TL;DR: The political arguments on either side of the pro-choice/pro-life debate have virtually nothing to do with religion, so why are the politics and people's positions on this issue so correlated with religious stance?
This is partially inspired by this other question.
I'm trying to keep my own personal politics out of this question, except as background to help clarify and provide context with. That said, there are two very different ways to phrase this question, and the one I picked for the title seemed to be the more neutral one:
Why do politics around abortion affiliate so heavily with religious status?
Of course, some of the information provided in response to the question linked above had to do with the US's somewhat religious nature, when compared to more secular countries. And indeed, demographics such as Muslims and Christians are far more likely to oppose abortion than some less religious demographics, and it is often preached in churches as a matter of faith.
But there's an aspect to this that kind of leaves me wondering: (Again...as background for the question!) I myself am a Protestant who is opposed to abortion, but I don't see much in the Bible that specifically comes right out and says: "Thou shalt not commit abortion." It (and here is where the other potential title for the question comes into play) seems to be just a simple matter of looking at photographs, learning about how DNA is inherited from both parents, etc., then believing that the zygote/embryo/whatever is a person. At that point, it's not so much Scripture, my pastor, my church, or anything else that's directly making me think there's any particular rule specifically against abortion itself; it's just that I (and many demographically similar people) view it simply as another case of a much broader category of wrongdoing - a broader category which most people around the world agree about, even if they do disagree on the specifics.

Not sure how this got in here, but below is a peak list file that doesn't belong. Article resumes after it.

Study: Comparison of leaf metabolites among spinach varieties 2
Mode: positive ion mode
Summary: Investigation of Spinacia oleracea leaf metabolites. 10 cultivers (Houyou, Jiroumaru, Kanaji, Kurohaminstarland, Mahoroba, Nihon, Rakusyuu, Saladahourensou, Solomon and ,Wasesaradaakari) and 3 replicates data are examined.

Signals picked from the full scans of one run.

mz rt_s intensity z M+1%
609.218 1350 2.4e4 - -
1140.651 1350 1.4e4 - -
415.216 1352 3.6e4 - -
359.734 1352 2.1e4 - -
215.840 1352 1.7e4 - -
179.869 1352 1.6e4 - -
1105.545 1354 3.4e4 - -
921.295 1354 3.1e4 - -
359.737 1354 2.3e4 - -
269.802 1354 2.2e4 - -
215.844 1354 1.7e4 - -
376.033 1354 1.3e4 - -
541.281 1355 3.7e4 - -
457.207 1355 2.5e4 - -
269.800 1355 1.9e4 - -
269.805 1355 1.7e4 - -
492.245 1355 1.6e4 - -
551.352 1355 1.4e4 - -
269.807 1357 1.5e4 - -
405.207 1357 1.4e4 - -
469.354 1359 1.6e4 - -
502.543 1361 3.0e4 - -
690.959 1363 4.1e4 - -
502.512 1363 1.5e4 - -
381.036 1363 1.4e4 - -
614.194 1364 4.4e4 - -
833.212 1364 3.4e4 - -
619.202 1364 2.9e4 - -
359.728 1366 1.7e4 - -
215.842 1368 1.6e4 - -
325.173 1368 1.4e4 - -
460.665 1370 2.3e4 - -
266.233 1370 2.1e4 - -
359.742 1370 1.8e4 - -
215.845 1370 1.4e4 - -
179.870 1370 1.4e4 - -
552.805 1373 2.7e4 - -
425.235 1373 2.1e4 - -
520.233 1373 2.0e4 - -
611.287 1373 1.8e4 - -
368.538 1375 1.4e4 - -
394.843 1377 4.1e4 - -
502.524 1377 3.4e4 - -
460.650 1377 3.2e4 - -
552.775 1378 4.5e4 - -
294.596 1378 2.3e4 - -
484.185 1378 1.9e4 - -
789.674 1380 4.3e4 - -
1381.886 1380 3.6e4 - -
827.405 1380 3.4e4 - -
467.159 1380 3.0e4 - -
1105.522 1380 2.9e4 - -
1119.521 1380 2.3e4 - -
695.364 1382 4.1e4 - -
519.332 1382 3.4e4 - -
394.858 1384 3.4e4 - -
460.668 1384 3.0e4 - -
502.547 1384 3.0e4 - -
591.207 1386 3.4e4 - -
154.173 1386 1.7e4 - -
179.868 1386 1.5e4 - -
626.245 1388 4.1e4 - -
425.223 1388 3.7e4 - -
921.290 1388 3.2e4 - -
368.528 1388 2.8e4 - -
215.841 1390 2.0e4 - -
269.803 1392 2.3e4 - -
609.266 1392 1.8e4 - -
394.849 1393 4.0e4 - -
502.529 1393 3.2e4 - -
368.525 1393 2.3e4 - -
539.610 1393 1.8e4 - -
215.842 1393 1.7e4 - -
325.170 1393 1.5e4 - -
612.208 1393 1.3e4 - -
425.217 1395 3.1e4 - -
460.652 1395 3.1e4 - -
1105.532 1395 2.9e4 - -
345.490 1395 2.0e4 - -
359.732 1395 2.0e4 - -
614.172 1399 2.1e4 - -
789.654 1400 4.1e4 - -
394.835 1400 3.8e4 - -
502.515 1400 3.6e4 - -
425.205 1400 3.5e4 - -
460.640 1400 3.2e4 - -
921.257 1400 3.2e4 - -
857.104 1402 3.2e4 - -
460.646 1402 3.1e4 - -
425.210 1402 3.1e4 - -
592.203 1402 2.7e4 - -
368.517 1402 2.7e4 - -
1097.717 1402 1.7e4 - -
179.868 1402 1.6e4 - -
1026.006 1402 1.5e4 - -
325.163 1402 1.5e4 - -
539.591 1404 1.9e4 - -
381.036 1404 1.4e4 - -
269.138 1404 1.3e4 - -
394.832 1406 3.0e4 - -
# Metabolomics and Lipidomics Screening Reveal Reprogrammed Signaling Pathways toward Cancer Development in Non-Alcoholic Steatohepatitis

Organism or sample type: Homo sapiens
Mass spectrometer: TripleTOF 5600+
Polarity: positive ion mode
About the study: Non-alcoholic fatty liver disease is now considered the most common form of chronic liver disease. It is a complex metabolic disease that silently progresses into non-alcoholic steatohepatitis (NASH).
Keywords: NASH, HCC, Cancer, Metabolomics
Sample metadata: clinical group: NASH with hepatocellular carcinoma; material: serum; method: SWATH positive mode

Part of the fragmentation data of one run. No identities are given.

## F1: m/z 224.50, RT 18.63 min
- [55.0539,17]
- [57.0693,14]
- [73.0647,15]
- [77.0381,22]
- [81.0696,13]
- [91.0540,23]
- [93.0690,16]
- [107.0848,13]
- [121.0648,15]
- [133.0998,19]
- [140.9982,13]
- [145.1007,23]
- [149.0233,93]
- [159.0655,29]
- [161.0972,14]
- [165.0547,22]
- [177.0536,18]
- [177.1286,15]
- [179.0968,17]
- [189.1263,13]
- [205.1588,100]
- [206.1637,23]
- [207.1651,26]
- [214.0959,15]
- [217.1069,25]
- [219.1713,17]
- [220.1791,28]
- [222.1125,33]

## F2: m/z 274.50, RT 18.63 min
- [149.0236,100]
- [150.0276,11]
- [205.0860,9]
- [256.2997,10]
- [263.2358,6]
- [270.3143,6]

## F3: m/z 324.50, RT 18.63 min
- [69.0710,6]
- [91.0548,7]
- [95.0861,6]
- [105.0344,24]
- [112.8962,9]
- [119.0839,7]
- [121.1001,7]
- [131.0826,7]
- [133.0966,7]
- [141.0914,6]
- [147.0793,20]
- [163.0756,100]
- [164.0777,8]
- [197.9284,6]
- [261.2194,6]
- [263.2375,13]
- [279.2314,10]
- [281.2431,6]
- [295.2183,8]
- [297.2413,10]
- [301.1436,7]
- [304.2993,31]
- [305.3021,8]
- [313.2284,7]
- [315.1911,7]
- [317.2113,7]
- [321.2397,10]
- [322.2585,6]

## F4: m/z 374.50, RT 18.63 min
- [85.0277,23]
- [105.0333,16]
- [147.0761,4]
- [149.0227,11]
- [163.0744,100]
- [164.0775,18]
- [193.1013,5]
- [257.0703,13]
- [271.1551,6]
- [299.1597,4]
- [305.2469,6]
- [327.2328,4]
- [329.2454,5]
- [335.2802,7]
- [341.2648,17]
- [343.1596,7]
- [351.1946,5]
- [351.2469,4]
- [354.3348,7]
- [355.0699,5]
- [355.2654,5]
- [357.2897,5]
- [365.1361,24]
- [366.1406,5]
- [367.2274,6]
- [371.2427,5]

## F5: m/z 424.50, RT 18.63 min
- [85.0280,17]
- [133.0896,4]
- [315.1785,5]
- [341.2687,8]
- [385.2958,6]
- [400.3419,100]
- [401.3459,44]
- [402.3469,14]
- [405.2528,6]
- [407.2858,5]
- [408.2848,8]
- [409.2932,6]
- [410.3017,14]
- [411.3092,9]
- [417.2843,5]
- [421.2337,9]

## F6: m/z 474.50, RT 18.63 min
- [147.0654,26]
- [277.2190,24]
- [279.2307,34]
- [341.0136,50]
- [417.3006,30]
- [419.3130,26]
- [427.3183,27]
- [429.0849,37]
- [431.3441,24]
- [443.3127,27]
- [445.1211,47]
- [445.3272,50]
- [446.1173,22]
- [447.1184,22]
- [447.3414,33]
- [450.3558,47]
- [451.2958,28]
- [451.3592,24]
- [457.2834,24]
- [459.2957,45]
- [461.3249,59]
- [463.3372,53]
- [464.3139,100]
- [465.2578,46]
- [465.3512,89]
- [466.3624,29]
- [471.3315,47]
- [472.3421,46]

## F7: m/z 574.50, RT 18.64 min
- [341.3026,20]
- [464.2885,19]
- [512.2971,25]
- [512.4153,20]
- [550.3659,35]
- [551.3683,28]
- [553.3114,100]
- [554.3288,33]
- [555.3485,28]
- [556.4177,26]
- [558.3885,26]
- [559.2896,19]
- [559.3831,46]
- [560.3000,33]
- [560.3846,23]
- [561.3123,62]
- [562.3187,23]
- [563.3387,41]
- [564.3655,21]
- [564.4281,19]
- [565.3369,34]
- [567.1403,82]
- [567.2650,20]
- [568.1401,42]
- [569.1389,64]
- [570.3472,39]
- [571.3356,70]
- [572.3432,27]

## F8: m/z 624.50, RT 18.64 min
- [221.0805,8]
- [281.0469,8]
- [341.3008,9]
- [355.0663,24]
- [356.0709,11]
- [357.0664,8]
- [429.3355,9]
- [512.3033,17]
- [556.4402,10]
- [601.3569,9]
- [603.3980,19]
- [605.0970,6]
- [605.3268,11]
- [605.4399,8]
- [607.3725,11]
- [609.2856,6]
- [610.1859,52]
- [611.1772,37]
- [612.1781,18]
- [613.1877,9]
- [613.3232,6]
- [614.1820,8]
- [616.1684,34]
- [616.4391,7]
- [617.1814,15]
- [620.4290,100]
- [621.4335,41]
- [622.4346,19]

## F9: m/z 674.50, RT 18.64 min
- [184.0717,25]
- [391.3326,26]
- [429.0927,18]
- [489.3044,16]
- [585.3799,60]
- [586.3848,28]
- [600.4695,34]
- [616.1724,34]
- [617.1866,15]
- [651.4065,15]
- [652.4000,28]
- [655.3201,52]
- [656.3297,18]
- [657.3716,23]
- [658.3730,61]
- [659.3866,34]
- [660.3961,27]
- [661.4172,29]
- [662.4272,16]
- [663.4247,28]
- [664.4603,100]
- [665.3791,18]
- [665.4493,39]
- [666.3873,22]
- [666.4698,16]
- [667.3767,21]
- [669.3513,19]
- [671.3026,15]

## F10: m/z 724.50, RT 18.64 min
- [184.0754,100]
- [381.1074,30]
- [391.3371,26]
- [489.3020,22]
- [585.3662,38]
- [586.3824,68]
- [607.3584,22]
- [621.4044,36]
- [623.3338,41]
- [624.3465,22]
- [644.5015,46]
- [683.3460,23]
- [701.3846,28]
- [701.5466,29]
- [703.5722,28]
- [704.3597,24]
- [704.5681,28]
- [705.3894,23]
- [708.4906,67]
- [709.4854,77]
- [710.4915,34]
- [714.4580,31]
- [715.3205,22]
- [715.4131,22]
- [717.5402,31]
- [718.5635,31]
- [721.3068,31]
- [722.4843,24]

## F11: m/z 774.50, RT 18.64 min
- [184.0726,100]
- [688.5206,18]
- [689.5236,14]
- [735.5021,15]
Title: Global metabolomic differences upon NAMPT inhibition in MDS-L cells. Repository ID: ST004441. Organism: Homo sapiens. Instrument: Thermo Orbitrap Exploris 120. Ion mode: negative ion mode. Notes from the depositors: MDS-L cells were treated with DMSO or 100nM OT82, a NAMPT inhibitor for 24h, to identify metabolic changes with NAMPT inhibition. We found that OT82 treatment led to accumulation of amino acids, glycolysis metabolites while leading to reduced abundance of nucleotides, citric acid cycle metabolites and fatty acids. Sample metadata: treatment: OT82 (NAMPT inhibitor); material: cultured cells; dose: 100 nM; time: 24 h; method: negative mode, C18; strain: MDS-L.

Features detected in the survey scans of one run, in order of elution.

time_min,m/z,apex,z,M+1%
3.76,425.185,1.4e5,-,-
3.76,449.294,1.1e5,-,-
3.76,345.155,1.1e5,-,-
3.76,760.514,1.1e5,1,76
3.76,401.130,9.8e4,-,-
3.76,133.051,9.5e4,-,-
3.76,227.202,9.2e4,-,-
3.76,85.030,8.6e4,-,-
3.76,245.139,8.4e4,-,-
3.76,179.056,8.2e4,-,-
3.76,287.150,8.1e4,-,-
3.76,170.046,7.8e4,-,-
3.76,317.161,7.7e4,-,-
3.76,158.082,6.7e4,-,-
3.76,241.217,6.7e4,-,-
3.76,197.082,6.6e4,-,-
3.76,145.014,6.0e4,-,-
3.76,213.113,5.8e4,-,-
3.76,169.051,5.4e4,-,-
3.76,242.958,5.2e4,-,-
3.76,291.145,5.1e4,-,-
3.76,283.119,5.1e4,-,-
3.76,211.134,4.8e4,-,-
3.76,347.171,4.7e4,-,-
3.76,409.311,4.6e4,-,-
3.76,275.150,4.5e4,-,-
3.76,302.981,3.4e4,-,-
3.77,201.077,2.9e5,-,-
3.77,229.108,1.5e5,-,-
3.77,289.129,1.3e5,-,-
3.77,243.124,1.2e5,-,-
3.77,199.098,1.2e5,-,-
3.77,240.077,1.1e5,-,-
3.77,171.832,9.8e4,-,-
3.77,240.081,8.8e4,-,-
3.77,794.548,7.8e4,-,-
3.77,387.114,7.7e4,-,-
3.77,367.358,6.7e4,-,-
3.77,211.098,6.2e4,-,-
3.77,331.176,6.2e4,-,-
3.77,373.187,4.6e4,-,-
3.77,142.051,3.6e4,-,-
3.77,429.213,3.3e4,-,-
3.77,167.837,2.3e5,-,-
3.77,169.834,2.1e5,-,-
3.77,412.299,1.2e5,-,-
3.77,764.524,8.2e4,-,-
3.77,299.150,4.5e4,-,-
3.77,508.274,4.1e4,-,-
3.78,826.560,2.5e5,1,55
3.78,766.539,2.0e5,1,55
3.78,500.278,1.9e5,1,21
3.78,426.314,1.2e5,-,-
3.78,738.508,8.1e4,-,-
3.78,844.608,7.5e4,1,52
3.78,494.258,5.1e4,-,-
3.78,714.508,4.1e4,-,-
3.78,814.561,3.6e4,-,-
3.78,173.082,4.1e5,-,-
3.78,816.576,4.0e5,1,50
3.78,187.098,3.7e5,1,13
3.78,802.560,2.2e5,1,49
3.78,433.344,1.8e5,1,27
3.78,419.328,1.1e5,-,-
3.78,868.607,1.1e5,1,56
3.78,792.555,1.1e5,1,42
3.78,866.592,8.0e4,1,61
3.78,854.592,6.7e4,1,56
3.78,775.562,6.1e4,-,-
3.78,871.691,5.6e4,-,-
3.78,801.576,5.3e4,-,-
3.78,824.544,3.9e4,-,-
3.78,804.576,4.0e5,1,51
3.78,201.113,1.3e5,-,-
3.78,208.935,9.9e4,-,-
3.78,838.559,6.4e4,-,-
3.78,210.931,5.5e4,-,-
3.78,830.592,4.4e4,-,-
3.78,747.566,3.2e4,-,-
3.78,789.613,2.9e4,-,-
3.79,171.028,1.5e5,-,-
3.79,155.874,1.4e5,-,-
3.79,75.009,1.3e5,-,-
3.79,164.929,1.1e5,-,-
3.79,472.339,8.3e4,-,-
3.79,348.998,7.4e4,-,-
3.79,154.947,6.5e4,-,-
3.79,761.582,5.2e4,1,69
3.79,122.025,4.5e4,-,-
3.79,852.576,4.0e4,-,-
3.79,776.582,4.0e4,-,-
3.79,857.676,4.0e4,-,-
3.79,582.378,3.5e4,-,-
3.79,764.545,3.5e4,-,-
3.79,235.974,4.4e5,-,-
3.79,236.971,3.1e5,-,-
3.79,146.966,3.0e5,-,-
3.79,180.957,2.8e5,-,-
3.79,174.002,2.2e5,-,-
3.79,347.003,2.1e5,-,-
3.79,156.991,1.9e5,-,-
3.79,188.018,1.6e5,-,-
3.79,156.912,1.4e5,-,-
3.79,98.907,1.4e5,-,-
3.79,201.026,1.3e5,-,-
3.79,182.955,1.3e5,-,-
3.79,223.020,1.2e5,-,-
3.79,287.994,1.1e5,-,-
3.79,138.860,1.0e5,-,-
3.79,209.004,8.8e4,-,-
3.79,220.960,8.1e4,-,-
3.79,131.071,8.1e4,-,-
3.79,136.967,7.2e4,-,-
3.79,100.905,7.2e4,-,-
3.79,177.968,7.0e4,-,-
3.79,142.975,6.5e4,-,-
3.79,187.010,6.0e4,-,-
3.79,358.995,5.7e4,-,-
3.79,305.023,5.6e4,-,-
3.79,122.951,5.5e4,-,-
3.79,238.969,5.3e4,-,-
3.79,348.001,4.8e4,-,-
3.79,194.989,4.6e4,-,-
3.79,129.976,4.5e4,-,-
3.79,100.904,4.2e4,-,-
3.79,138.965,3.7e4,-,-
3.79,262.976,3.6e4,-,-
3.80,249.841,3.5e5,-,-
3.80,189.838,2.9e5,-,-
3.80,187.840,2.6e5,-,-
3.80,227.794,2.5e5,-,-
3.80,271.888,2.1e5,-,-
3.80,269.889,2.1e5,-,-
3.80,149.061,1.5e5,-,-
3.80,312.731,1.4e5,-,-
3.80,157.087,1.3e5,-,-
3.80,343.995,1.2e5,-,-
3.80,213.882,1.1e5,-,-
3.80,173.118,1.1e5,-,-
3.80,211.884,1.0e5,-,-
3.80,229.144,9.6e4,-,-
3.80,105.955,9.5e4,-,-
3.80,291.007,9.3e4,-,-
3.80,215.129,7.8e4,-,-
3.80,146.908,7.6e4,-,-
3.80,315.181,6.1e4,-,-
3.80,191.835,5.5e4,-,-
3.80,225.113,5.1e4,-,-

Now, when someone argues that abortion is not murder, I have heard arguments claiming that an embryo or whatever is currently a part of the mother, claims that it's not mentally developed enough to count as a person, considerations of what may happen to the mother during delivery or afterward, considerations of whether rape was involved, that sort of thing. But even then, we're still not debating this on religious grounds, but on scientific and sociological ones. My own answers regarding these (background, context) would probably generally not be articulated with a Bible, but with things like DNA and historical anecdotes.
So here's what I'm asking: Why is the pro-choice/pro-life debate so attracted to and affiliated with religious status? If we're all approaching this from primarily a scientific and sociological standpoint, what makes groups such as (for example) Christianity and Islam so different on this issue than other groups, and why would this be such a large reason for a more religious country's politics on this to look so different from a more secular one's?